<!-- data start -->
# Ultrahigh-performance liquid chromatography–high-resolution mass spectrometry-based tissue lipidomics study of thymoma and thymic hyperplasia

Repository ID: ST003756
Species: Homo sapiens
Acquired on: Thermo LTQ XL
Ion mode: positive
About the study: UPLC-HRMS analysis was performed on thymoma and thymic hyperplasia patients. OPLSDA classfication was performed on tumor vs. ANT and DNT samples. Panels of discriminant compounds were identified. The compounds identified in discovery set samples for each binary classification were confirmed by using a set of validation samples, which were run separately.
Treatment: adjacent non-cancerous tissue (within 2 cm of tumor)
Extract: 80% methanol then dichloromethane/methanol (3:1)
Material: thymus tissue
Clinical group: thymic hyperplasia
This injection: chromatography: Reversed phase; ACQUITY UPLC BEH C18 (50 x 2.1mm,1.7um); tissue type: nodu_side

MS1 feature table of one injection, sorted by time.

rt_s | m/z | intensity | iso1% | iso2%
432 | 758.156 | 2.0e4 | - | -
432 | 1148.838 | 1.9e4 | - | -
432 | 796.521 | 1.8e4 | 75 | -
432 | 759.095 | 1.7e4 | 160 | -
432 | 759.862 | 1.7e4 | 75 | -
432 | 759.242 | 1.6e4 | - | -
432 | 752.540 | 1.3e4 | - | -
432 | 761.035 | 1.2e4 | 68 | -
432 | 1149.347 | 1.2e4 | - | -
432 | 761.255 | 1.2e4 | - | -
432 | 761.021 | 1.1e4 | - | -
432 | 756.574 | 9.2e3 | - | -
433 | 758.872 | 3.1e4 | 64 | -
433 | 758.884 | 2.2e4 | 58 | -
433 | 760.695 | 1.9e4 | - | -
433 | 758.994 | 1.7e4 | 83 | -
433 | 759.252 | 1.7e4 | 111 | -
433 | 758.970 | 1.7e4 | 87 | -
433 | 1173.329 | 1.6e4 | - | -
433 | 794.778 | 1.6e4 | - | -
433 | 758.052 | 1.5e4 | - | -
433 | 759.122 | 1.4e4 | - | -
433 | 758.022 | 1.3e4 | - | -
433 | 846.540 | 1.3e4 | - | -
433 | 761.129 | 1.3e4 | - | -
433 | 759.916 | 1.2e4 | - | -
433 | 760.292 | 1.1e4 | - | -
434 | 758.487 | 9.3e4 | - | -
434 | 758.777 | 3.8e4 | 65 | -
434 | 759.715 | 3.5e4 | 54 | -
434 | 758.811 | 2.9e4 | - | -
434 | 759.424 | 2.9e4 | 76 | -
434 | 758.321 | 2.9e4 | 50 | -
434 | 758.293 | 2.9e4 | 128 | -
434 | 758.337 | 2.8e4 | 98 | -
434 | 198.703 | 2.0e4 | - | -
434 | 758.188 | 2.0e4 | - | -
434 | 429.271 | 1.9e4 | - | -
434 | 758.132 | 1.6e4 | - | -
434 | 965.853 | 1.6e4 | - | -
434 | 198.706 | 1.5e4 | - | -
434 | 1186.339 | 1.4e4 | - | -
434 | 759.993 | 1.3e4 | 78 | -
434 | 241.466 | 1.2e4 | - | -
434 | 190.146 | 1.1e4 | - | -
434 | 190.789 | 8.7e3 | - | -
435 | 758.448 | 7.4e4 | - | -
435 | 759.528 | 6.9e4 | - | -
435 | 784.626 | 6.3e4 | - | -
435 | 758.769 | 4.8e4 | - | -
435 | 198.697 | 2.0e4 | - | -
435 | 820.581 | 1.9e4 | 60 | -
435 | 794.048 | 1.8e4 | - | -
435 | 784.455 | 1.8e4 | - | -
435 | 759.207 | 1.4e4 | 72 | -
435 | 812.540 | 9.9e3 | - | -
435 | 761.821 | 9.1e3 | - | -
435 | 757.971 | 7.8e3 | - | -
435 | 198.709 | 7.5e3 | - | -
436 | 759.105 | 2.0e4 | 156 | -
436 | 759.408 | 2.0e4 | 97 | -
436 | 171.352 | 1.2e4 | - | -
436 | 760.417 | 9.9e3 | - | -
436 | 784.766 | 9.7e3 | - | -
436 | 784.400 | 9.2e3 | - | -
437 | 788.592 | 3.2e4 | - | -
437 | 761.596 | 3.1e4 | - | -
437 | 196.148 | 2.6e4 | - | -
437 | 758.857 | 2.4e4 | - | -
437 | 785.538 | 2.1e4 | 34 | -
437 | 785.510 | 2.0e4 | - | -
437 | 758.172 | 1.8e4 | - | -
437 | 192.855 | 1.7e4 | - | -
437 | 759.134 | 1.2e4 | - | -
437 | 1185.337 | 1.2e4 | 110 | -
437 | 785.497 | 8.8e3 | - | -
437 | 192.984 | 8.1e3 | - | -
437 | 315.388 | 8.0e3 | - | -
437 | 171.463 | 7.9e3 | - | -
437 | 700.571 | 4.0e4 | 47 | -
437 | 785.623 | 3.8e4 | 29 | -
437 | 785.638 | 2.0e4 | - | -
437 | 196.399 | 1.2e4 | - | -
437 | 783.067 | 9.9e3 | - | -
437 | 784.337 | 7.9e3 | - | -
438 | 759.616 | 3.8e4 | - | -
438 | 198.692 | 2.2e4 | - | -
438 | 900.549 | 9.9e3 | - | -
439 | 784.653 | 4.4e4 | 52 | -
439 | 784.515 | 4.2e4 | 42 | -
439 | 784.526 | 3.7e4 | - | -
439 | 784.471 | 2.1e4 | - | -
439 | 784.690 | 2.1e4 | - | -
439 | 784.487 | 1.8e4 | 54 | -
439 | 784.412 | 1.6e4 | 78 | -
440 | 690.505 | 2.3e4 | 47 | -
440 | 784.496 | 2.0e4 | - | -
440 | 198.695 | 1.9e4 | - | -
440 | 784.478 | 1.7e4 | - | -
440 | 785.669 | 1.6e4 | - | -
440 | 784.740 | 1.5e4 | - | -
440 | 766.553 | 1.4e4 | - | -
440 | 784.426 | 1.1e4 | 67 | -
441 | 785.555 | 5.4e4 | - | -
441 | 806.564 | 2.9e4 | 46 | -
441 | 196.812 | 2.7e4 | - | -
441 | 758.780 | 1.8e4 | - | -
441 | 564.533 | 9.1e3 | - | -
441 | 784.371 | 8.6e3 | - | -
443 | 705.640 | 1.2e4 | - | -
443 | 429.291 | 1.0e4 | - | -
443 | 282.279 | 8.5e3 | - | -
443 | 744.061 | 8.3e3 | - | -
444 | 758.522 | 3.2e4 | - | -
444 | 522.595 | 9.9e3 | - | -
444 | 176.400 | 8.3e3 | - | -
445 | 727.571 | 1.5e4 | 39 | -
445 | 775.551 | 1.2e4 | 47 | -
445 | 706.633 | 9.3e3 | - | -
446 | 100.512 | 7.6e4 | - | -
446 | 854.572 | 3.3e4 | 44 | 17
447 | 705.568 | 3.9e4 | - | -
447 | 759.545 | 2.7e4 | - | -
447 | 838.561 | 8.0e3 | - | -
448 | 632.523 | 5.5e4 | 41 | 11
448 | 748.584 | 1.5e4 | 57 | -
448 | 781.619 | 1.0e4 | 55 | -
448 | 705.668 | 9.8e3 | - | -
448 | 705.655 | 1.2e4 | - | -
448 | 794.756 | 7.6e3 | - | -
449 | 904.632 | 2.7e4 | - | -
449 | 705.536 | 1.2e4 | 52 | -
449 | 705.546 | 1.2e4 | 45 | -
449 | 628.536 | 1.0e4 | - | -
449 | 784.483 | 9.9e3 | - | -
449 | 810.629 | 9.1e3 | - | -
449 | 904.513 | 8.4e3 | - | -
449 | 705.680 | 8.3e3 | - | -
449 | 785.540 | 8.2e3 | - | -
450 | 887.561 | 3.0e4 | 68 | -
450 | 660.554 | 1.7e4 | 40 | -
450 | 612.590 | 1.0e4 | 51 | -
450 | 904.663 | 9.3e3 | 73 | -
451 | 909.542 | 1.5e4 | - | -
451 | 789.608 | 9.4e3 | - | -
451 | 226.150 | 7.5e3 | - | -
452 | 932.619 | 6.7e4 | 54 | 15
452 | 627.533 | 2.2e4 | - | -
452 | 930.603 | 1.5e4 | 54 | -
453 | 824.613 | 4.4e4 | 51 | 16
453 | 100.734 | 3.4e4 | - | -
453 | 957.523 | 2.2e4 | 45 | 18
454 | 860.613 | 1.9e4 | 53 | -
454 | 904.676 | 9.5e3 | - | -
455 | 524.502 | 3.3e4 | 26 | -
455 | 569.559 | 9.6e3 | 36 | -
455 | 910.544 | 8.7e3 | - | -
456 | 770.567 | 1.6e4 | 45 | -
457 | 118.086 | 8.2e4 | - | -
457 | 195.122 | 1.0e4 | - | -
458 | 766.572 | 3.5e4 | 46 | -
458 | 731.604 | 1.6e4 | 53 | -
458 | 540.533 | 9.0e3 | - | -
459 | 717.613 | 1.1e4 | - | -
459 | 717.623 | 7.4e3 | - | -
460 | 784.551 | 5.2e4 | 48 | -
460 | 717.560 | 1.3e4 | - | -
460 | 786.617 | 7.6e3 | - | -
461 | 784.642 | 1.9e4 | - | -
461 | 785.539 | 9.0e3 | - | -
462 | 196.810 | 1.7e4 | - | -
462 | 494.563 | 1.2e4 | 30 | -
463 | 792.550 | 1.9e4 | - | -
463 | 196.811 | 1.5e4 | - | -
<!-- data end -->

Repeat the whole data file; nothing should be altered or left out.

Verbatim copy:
# Ultrahigh-performance liquid chromatography–high-resolution mass spectrometry-based tissue lipidomics study of thymoma and thymic hyperplasia

Repository ID: ST003756
Species: Homo sapiens
Acquired on: Thermo LTQ XL
Ion mode: positive
About the study: UPLC-HRMS analysis was performed on thymoma and thymic hyperplasia patients. OPLSDA classfication was performed on tumor vs. ANT and DNT samples. Panels of discriminant compounds were identified. The compounds identified in discovery set samples for each binary classification were confirmed by using a set of validation samples, which were run separately.
Treatment: adjacent non-cancerous tissue (within 2 cm of tumor)
Extract: 80% methanol then dichloromethane/methanol (3:1)
Material: thymus tissue
Clinical group: thymic hyperplasia
This injection: chromatography: Reversed phase; ACQUITY UPLC BEH C18 (50 x 2.1mm,1.7um); tissue type: nodu_side

MS1 feature table of one injection, sorted by time.

rt_s | m/z | intensity | iso1% | iso2%
432 | 758.156 | 2.0e4 | - | -
432 | 1148.838 | 1.9e4 | - | -
432 | 796.521 | 1.8e4 | 75 | -
432 | 759.095 | 1.7e4 | 160 | -
432 | 759.862 | 1.7e4 | 75 | -
432 | 759.242 | 1.6e4 | - | -
432 | 752.540 | 1.3e4 | - | -
432 | 761.035 | 1.2e4 | 68 | -
432 | 1149.347 | 1.2e4 | - | -
432 | 761.255 | 1.2e4 | - | -
432 | 761.021 | 1.1e4 | - | -
432 | 756.574 | 9.2e3 | - | -
433 | 758.872 | 3.1e4 | 64 | -
433 | 758.884 | 2.2e4 | 58 | -
433 | 760.695 | 1.9e4 | - | -
433 | 758.994 | 1.7e4 | 83 | -
433 | 759.252 | 1.7e4 | 111 | -
433 | 758.970 | 1.7e4 | 87 | -
433 | 1173.329 | 1.6e4 | - | -
433 | 794.778 | 1.6e4 | - | -
433 | 758.052 | 1.5e4 | - | -
433 | 759.122 | 1.4e4 | - | -
433 | 758.022 | 1.3e4 | - | -
433 | 846.540 | 1.3e4 | - | -
433 | 761.129 | 1.3e4 | - | -
433 | 759.916 | 1.2e4 | - | -
433 | 760.292 | 1.1e4 | - | -
434 | 758.487 | 9.3e4 | - | -
434 | 758.777 | 3.8e4 | 65 | -
434 | 759.715 | 3.5e4 | 54 | -
434 | 758.811 | 2.9e4 | - | -
434 | 759.424 | 2.9e4 | 76 | -
434 | 758.321 | 2.9e4 | 50 | -
434 | 758.293 | 2.9e4 | 128 | -
434 | 758.337 | 2.8e4 | 98 | -
434 | 198.703 | 2.0e4 | - | -
434 | 758.188 | 2.0e4 | - | -
434 | 429.271 | 1.9e4 | - | -
434 | 758.132 | 1.6e4 | - | -
434 | 965.853 | 1.6e4 | - | -
434 | 198.706 | 1.5e4 | - | -
434 | 1186.339 | 1.4e4 | - | -
434 | 759.993 | 1.3e4 | 78 | -
434 | 241.466 | 1.2e4 | - | -
434 | 190.146 | 1.1e4 | - | -
434 | 190.789 | 8.7e3 | - | -
435 | 758.448 | 7.4e4 | - | -
435 | 759.528 | 6.9e4 | - | -
435 | 784.626 | 6.3e4 | - | -
435 | 758.769 | 4.8e4 | - | -
435 | 198.697 | 2.0e4 | - | -
435 | 820.581 | 1.9e4 | 60 | -
435 | 794.048 | 1.8e4 | - | -
435 | 784.455 | 1.8e4 | - | -
435 | 759.207 | 1.4e4 | 72 | -
435 | 812.540 | 9.9e3 | - | -
435 | 761.821 | 9.1e3 | - | -
435 | 757.971 | 7.8e3 | - | -
435 | 198.709 | 7.5e3 | - | -
436 | 759.105 | 2.0e4 | 156 | -
436 | 759.408 | 2.0e4 | 97 | -
436 | 171.352 | 1.2e4 | - | -
436 | 760.417 | 9.9e3 | - | -
436 | 784.766 | 9.7e3 | - | -
436 | 784.400 | 9.2e3 | - | -
437 | 788.592 | 3.2e4 | - | -
437 | 761.596 | 3.1e4 | - | -
437 | 196.148 | 2.6e4 | - | -
437 | 758.857 | 2.4e4 | - | -
437 | 785.538 | 2.1e4 | 34 | -
437 | 785.510 | 2.0e4 | - | -
437 | 758.172 | 1.8e4 | - | -
437 | 192.855 | 1.7e4 | - | -
437 | 759.134 | 1.2e4 | - | -
437 | 1185.337 | 1.2e4 | 110 | -
437 | 785.497 | 8.8e3 | - | -
437 | 192.984 | 8.1e3 | - | -
437 | 315.388 | 8.0e3 | - | -
437 | 171.463 | 7.9e3 | - | -
437 | 700.571 | 4.0e4 | 47 | -
437 | 785.623 | 3.8e4 | 29 | -
437 | 785.638 | 2.0e4 | - | -
437 | 196.399 | 1.2e4 | - | -
437 | 783.067 | 9.9e3 | - | -
437 | 784.337 | 7.9e3 | - | -
438 | 759.616 | 3.8e4 | - | -
438 | 198.692 | 2.2e4 | - | -
438 | 900.549 | 9.9e3 | - | -
439 | 784.653 | 4.4e4 | 52 | -
439 | 784.515 | 4.2e4 | 42 | -
439 | 784.526 | 3.7e4 | - | -
439 | 784.471 | 2.1e4 | - | -
439 | 784.690 | 2.1e4 | - | -
439 | 784.487 | 1.8e4 | 54 | -
439 | 784.412 | 1.6e4 | 78 | -
440 | 690.505 | 2.3e4 | 47 | -
440 | 784.496 | 2.0e4 | - | -
440 | 198.695 | 1.9e4 | - | -
440 | 784.478 | 1.7e4 | - | -
440 | 785.669 | 1.6e4 | - | -
440 | 784.740 | 1.5e4 | - | -
440 | 766.553 | 1.4e4 | - | -
440 | 784.426 | 1.1e4 | 67 | -
441 | 785.555 | 5.4e4 | - | -
441 | 806.564 | 2.9e4 | 46 | -
441 | 196.812 | 2.7e4 | - | -
441 | 758.780 | 1.8e4 | - | -
441 | 564.533 | 9.1e3 | - | -
441 | 784.371 | 8.6e3 | - | -
443 | 705.640 | 1.2e4 | - | -
443 | 429.291 | 1.0e4 | - | -
443 | 282.279 | 8.5e3 | - | -
443 | 744.061 | 8.3e3 | - | -
444 | 758.522 | 3.2e4 | - | -
444 | 522.595 | 9.9e3 | - | -
444 | 176.400 | 8.3e3 | - | -
445 | 727.571 | 1.5e4 | 39 | -
445 | 775.551 | 1.2e4 | 47 | -
445 | 706.633 | 9.3e3 | - | -
446 | 100.512 | 7.6e4 | - | -
446 | 854.572 | 3.3e4 | 44 | 17
447 | 705.568 | 3.9e4 | - | -
447 | 759.545 | 2.7e4 | - | -
447 | 838.561 | 8.0e3 | - | -
448 | 632.523 | 5.5e4 | 41 | 11
448 | 748.584 | 1.5e4 | 57 | -
448 | 781.619 | 1.0e4 | 55 | -
448 | 705.668 | 9.8e3 | - | -
448 | 705.655 | 1.2e4 | - | -
448 | 794.756 | 7.6e3 | - | -
449 | 904.632 | 2.7e4 | - | -
449 | 705.536 | 1.2e4 | 52 | -
449 | 705.546 | 1.2e4 | 45 | -
449 | 628.536 | 1.0e4 | - | -
449 | 784.483 | 9.9e3 | - | -
449 | 810.629 | 9.1e3 | - | -
449 | 904.513 | 8.4e3 | - | -
449 | 705.680 | 8.3e3 | - | -
449 | 785.540 | 8.2e3 | - | -
450 | 887.561 | 3.0e4 | 68 | -
450 | 660.554 | 1.7e4 | 40 | -
450 | 612.590 | 1.0e4 | 51 | -
450 | 904.663 | 9.3e3 | 73 | -
451 | 909.542 | 1.5e4 | - | -
451 | 789.608 | 9.4e3 | - | -
451 | 226.150 | 7.5e3 | - | -
452 | 932.619 | 6.7e4 | 54 | 15
452 | 627.533 | 2.2e4 | - | -
452 | 930.603 | 1.5e4 | 54 | -
453 | 824.613 | 4.4e4 | 51 | 16
453 | 100.734 | 3.4e4 | - | -
453 | 957.523 | 2.2e4 | 45 | 18
454 | 860.613 | 1.9e4 | 53 | -
454 | 904.676 | 9.5e3 | - | -
455 | 524.502 | 3.3e4 | 26 | -
455 | 569.559 | 9.6e3 | 36 | -
455 | 910.544 | 8.7e3 | - | -
456 | 770.567 | 1.6e4 | 45 | -
457 | 118.086 | 8.2e4 | - | -
457 | 195.122 | 1.0e4 | - | -
458 | 766.572 | 3.5e4 | 46 | -
458 | 731.604 | 1.6e4 | 53 | -
458 | 540.533 | 9.0e3 | - | -
459 | 717.613 | 1.1e4 | - | -
459 | 717.623 | 7.4e3 | - | -
460 | 784.551 | 5.2e4 | 48 | -
460 | 717.560 | 1.3e4 | - | -
460 | 786.617 | 7.6e3 | - | -
461 | 784.642 | 1.9e4 | - | -
461 | 785.539 | 9.0e3 | - | -
462 | 196.810 | 1.7e4 | - | -
462 | 494.563 | 1.2e4 | 30 | -
463 | 792.550 | 1.9e4 | - | -
463 | 196.811 | 1.5e4 | - | -